Bontempi - Disney Band Electronic Super Keyboard (monophonic squarewave keyboard with great POKEY tekkno noises)

Do you remember those "Mini Attacker" keychain sound toys from the mid of 1980th those played by a button press all kinds of grainy historical videogame sound effects? This toy tablehooter contains the same sound engine in combination with a simple monophonic squarewave piano that has a quite strange howling timbre and makes interesting analogue sound glitches.

(picture taken from eBay)

Unfortunately the sharp keys are fake, thus only the white keys work which limits the usability of the main voice quite a lot. The keyboard also isn't really responsive and sometimes ignores fast played notes, but it has a lot of great POKEY tekkno noises and also the quite percussive main voice sounds unusual. This keyboard was also released as Bontempi - Playback Electronic Superkeyboard (with green handle and different sticker).

main features:



The main voice of this instrument is a monophonic plain squarewave "piano" sound with decay envelope. This sound is quite percussive and turns the louder, the faster a single key trill is played (likely by the increasing envelope capacitor charge). The piano sound ignores key press duration, but the note can be truncated (with a quiet click) by abusing the "stop/ clear memory" button of the sequencer. Especially with empty batteries the sound starts to howl; it gets an additional pitch envelope, in that the pitch goes higher with falling volume. At the begin of a note the pitch rapidly ramps down a bit, which gives this instrument a characteristic timbre. When the instrument is switched off while a note is sounding, the tone fades quiet and simultaneously the pitch howls down in a weird way within 4s until it turns into a motor- like low squarewave buzz. Thus also the power switch can be regarded as a realtime sound control.

The OBS effect sounds seem to use an independent CPU and are made from shift register noise and monophonic squarewave with a coarse stepping digital pitch envelope. They are mainly electronic laser zap, siren and explosion noises and all of them sound much like historical videogame sounds of an Atari VCS2600 or like programmed on the Atari POKEY synthesizer chip. When the buttons are held, these sounds repeat in a loop. The sound "top gun" goes quickly "zap boom". The "ufo" is a short hissing explosion and "dual tone" is a typical electronic telephone ring. The "tv game" sound is a short laser zap, "cosmic" sounds like a falling bomb with long explosion, "robot" is a sort of high fast siren, "space 1" resembles a machine gun and "space 2" is another short laser zap.

Beside these presets, you can produce a great variety of additional sounds by pressing multiple effect buttons simultaneously or by a different button while an effect sound is still playing. These additional noises are envelope speed variations of the original sounds. My conclusion is that apparently when no effect sound is playing, a button press always first sets the speed for an internal envelope sequencer and then repeats with that speed a tone sequence (envelope) corresponding to that button in a loop until effect buttons are released. But when another button is pressed while the sequence is still playing, then the envelope sequencer only switches at the loop point to the new selected sequence but keeps the speed of the currently running one. And because speeds vary by magnitudes among the presets, sounds can change quite extreme and can turn e.g. from a short trilling zap into a slow siren. Thus to modify a sound more systematically, press first the button with the desired speed and then switch without a pause to the one with the desired sound sequence and hold this button. (You can also switch then directly to other sounds keeping the same speed setting; the speed only changes after a pause.)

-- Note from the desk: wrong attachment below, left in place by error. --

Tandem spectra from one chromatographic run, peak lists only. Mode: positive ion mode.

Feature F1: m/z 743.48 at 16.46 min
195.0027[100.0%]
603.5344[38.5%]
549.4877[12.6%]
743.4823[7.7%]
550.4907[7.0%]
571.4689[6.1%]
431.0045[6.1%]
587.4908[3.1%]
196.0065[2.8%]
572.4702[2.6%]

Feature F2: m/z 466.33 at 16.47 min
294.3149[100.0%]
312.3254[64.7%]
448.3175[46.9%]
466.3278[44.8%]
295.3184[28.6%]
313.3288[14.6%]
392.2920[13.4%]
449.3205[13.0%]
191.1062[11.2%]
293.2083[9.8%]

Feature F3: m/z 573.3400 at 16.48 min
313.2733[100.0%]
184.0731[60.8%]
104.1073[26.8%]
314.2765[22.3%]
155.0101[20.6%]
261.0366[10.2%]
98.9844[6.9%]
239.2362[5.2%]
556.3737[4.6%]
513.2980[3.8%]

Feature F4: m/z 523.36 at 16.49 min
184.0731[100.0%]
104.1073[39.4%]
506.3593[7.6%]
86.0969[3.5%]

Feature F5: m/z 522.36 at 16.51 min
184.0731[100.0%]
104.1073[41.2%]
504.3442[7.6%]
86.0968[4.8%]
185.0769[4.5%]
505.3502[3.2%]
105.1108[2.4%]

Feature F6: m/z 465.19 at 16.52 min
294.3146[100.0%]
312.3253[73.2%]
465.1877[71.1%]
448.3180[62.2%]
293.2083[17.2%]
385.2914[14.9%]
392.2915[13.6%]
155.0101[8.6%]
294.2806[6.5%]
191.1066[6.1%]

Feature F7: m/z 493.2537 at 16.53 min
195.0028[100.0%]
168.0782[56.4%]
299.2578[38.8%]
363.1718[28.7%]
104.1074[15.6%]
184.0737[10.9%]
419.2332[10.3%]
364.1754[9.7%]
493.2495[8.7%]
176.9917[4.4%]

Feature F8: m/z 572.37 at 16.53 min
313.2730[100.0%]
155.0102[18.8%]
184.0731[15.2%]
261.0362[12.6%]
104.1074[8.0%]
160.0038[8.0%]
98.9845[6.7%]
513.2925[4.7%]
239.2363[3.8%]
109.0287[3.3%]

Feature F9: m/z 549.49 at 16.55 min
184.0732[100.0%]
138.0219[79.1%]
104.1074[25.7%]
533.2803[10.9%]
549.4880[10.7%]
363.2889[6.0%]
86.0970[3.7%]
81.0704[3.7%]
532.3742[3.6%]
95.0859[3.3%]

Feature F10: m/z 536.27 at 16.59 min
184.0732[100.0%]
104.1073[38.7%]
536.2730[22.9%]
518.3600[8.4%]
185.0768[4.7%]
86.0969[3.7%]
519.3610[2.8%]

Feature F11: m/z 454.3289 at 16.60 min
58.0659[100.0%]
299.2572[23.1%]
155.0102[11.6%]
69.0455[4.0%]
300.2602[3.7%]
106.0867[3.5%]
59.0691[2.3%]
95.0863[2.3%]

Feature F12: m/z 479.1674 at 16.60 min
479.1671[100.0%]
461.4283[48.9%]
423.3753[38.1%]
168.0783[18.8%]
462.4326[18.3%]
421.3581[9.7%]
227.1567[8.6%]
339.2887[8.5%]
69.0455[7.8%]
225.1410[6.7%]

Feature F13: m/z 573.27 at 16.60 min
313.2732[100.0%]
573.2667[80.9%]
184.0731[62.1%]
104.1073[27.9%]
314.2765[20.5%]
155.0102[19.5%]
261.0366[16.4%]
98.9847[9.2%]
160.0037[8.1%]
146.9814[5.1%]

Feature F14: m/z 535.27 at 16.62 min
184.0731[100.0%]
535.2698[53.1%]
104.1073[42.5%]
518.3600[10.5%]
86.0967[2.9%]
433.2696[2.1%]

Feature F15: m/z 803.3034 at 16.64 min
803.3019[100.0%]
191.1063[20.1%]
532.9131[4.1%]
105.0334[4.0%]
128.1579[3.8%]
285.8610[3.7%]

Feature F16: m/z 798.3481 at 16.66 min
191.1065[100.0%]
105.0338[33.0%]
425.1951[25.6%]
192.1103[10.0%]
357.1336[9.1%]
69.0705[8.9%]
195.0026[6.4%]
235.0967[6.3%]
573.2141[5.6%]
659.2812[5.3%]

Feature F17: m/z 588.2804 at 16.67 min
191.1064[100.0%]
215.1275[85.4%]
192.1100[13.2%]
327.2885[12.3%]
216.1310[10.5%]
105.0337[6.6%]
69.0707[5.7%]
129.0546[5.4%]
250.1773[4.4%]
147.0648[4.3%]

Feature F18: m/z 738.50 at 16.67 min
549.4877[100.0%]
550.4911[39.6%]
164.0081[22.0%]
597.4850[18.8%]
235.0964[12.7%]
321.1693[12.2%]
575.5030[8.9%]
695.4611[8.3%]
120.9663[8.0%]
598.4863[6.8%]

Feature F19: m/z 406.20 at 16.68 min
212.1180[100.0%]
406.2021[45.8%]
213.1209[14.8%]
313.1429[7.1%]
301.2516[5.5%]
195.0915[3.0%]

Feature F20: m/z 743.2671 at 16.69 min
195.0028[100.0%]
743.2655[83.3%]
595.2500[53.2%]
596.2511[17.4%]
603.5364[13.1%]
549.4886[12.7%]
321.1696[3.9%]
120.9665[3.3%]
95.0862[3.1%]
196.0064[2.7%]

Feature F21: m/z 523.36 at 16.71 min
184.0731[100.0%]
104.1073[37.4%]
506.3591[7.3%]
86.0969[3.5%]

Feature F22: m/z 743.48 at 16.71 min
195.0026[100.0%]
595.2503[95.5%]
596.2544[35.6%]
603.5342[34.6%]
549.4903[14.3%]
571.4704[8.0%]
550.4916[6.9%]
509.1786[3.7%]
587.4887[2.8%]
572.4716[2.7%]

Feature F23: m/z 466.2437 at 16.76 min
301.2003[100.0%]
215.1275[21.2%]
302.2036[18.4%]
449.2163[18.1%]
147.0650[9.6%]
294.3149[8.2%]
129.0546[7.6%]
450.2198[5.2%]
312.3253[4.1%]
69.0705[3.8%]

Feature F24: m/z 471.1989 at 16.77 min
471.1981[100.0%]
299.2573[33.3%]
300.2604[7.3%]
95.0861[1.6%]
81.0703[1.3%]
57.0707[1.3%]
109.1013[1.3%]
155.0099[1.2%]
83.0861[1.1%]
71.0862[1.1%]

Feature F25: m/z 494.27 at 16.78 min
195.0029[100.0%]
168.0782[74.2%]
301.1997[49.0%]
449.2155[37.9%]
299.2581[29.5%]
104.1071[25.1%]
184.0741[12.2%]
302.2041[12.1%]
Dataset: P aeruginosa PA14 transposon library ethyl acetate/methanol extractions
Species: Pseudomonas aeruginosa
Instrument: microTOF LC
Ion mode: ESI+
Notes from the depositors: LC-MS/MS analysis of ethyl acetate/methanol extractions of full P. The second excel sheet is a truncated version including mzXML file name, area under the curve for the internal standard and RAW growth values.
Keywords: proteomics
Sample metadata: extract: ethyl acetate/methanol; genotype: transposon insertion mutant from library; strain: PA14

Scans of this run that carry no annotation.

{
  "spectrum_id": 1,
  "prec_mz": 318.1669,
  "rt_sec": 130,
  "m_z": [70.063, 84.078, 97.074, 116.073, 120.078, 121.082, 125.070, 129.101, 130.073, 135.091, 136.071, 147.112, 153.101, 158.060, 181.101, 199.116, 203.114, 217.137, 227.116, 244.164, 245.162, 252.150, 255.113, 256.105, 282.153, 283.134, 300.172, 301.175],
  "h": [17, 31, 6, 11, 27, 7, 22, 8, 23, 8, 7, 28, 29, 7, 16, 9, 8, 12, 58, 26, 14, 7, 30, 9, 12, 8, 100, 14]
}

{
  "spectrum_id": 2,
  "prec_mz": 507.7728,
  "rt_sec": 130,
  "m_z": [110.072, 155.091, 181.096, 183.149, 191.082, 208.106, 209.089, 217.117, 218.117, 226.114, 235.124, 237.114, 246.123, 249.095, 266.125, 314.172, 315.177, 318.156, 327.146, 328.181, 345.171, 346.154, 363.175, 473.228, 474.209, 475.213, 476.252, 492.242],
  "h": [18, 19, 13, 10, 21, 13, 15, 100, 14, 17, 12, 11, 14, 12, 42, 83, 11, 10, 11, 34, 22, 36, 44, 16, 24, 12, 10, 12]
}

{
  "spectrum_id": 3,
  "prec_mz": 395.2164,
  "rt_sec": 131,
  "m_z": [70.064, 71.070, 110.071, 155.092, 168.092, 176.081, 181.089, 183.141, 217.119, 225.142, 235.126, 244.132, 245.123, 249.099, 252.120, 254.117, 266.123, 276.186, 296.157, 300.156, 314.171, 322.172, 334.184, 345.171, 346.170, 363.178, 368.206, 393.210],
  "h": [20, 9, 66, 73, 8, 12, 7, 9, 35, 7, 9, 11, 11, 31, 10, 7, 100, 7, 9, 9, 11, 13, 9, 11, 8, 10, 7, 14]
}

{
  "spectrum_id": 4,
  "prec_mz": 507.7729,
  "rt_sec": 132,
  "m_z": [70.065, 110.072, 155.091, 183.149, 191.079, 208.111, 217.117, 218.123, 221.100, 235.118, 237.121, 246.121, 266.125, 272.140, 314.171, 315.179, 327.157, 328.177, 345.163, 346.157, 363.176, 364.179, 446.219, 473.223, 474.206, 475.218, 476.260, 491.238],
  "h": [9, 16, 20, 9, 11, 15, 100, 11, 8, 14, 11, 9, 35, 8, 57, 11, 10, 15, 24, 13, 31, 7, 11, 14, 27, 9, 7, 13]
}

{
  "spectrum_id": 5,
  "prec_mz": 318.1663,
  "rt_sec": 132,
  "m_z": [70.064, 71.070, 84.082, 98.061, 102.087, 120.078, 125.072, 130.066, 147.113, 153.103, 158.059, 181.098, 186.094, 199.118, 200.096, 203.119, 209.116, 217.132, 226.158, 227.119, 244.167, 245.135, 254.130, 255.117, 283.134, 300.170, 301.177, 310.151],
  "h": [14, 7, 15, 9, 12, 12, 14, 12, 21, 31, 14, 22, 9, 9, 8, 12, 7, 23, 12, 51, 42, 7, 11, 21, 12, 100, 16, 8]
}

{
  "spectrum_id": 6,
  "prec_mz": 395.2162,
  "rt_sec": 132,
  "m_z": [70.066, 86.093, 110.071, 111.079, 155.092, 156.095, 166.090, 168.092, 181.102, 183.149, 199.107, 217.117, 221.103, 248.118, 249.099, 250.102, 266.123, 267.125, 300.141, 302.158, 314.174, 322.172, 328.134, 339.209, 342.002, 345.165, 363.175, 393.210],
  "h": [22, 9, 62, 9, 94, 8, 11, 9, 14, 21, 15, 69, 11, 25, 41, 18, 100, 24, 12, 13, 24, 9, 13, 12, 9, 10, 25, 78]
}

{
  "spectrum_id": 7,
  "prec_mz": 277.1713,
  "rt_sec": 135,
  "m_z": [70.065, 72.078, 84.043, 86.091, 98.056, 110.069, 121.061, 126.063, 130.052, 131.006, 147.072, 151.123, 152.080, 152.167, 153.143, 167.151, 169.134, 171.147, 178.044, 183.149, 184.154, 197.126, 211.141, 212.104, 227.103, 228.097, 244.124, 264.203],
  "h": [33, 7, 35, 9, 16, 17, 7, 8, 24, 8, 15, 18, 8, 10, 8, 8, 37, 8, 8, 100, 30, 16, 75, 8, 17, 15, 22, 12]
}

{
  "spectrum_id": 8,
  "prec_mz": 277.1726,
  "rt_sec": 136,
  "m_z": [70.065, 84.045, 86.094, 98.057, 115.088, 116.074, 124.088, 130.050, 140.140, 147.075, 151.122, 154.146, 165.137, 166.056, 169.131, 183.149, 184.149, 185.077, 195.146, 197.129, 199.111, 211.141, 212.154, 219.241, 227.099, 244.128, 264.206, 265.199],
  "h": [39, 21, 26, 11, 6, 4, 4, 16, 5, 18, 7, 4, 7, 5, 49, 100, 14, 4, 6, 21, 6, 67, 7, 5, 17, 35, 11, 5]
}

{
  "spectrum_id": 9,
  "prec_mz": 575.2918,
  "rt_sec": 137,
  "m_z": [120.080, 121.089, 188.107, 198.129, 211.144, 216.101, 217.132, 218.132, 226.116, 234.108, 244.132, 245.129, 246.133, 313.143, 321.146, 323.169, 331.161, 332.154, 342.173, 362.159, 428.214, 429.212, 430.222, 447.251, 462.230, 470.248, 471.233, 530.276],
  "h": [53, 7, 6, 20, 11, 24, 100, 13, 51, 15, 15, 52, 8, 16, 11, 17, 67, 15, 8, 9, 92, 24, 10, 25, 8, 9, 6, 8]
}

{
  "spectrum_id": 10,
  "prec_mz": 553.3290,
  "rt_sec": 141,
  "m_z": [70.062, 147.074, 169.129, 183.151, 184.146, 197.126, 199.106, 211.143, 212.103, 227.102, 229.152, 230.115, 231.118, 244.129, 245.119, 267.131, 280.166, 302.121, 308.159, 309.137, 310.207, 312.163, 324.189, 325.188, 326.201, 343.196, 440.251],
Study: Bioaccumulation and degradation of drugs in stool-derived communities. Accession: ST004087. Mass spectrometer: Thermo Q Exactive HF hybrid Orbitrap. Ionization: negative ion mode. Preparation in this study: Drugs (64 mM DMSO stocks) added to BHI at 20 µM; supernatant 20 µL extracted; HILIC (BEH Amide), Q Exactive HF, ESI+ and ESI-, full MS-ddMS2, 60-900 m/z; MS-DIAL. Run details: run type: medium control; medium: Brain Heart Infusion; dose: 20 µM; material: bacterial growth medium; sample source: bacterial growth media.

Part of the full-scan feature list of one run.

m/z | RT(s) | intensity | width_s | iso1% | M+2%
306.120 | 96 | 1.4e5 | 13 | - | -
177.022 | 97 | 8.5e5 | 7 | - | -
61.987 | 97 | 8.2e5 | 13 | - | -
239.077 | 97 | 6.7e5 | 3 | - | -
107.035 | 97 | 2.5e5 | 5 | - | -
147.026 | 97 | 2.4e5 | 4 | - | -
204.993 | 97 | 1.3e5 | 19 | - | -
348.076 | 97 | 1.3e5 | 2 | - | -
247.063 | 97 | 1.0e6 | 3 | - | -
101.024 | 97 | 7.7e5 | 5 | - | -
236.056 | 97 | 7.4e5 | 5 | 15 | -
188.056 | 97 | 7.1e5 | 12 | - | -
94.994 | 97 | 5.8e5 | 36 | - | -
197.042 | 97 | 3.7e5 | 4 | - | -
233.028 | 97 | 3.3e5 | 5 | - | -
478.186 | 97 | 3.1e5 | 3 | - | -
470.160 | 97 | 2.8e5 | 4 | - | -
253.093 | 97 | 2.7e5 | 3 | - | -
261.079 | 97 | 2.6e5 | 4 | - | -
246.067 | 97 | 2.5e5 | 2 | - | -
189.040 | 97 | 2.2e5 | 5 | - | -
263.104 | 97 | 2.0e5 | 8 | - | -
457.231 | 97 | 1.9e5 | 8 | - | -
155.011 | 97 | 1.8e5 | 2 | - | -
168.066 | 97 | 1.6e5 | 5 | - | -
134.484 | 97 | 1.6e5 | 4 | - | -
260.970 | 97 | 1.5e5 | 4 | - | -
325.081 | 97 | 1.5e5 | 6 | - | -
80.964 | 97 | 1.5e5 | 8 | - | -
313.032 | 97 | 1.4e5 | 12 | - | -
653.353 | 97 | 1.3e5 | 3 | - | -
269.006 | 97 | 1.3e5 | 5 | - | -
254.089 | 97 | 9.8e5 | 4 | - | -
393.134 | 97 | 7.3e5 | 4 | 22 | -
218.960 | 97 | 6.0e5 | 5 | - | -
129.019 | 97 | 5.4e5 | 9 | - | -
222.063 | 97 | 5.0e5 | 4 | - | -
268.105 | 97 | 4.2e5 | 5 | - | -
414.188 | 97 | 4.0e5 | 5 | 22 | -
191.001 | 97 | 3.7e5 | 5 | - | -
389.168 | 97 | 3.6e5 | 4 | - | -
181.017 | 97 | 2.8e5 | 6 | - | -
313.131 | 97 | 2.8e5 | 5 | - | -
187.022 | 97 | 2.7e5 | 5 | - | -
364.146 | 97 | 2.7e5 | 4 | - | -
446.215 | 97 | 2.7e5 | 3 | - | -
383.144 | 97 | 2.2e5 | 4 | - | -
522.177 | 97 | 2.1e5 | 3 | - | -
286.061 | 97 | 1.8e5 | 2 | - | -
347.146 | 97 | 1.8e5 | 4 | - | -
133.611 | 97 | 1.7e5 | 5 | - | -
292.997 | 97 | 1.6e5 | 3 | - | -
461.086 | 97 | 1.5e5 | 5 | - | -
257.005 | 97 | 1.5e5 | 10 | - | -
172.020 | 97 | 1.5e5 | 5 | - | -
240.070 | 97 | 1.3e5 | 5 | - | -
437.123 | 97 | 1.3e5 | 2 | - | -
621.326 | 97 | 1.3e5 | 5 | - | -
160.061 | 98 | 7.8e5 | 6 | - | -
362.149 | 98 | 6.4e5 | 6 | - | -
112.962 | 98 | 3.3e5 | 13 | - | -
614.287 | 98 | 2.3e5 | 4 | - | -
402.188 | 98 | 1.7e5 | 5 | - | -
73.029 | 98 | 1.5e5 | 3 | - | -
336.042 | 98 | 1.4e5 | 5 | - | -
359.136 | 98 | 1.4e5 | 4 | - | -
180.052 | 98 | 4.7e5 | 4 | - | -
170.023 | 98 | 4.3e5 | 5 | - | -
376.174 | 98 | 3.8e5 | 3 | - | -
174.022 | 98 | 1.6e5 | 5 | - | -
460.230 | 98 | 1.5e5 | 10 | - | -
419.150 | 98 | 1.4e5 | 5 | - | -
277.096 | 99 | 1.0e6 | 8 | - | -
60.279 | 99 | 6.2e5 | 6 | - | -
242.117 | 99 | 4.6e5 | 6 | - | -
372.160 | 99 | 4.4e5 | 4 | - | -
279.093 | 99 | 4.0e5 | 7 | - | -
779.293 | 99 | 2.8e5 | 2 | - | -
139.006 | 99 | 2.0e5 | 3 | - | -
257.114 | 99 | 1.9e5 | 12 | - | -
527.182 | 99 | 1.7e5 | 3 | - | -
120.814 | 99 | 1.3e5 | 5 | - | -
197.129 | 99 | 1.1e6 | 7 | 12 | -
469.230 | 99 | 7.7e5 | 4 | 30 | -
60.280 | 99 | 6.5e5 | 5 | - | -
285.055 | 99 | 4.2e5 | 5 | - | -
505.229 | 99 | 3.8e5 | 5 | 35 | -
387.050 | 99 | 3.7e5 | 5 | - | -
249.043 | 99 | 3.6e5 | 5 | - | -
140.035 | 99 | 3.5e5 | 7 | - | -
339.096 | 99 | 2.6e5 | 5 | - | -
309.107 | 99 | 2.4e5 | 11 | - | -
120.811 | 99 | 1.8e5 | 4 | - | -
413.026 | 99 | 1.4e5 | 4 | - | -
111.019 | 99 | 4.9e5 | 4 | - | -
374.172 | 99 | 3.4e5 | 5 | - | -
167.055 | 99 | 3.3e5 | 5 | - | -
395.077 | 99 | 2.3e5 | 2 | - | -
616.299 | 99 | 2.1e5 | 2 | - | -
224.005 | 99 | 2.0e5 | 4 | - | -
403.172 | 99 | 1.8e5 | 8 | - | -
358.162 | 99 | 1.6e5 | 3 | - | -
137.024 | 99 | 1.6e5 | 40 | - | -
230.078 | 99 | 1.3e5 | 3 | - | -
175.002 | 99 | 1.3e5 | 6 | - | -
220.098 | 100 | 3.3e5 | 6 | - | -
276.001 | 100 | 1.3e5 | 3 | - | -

When effect sounds are played simultaneously with the main voice, both interact in a strange analogue way. Especially the piano envelope doesn't fade completely silent anymore but slowly grows a bit louder again while it keeps sounding through the playing effect sound for additional 4 seconds.

The simple sequencer is always recording all played notes (but no effect noises) until the memory is full. By pressing "play back" the note sequence can be played. You can even repeatedly switch the instrument off and on again to make the sequence howl down without loosing the sequencer contents. Strange is that the notes played by the sequencer are slightly louder than normal notes and have a strange attack phase (almost like a fast ringing mandolin sound) while the (also automatically played) demo melodies sound normal.

The 15 demo tunes include various Disney stuff but they use only the monophonic standard sound and many of them are very short. They are:

I haven't examined the hardware yet, but its analogue behaviour can be likely modified easily. Also adding a volume control and sound output would make sense.

Bontempi released this keyboard also in a guitar- shaped case as Electronic Super Keyguitar and a variant without effect sounds (different demos, blue/ white, no sharp keys) as Disney Band Mickey's Magical Music Machine (all seen on eBay). A similar strange toy keyboard was the Euro-Play - Fix und Foxi Musik Band.

 removal of these screws voids warranty...    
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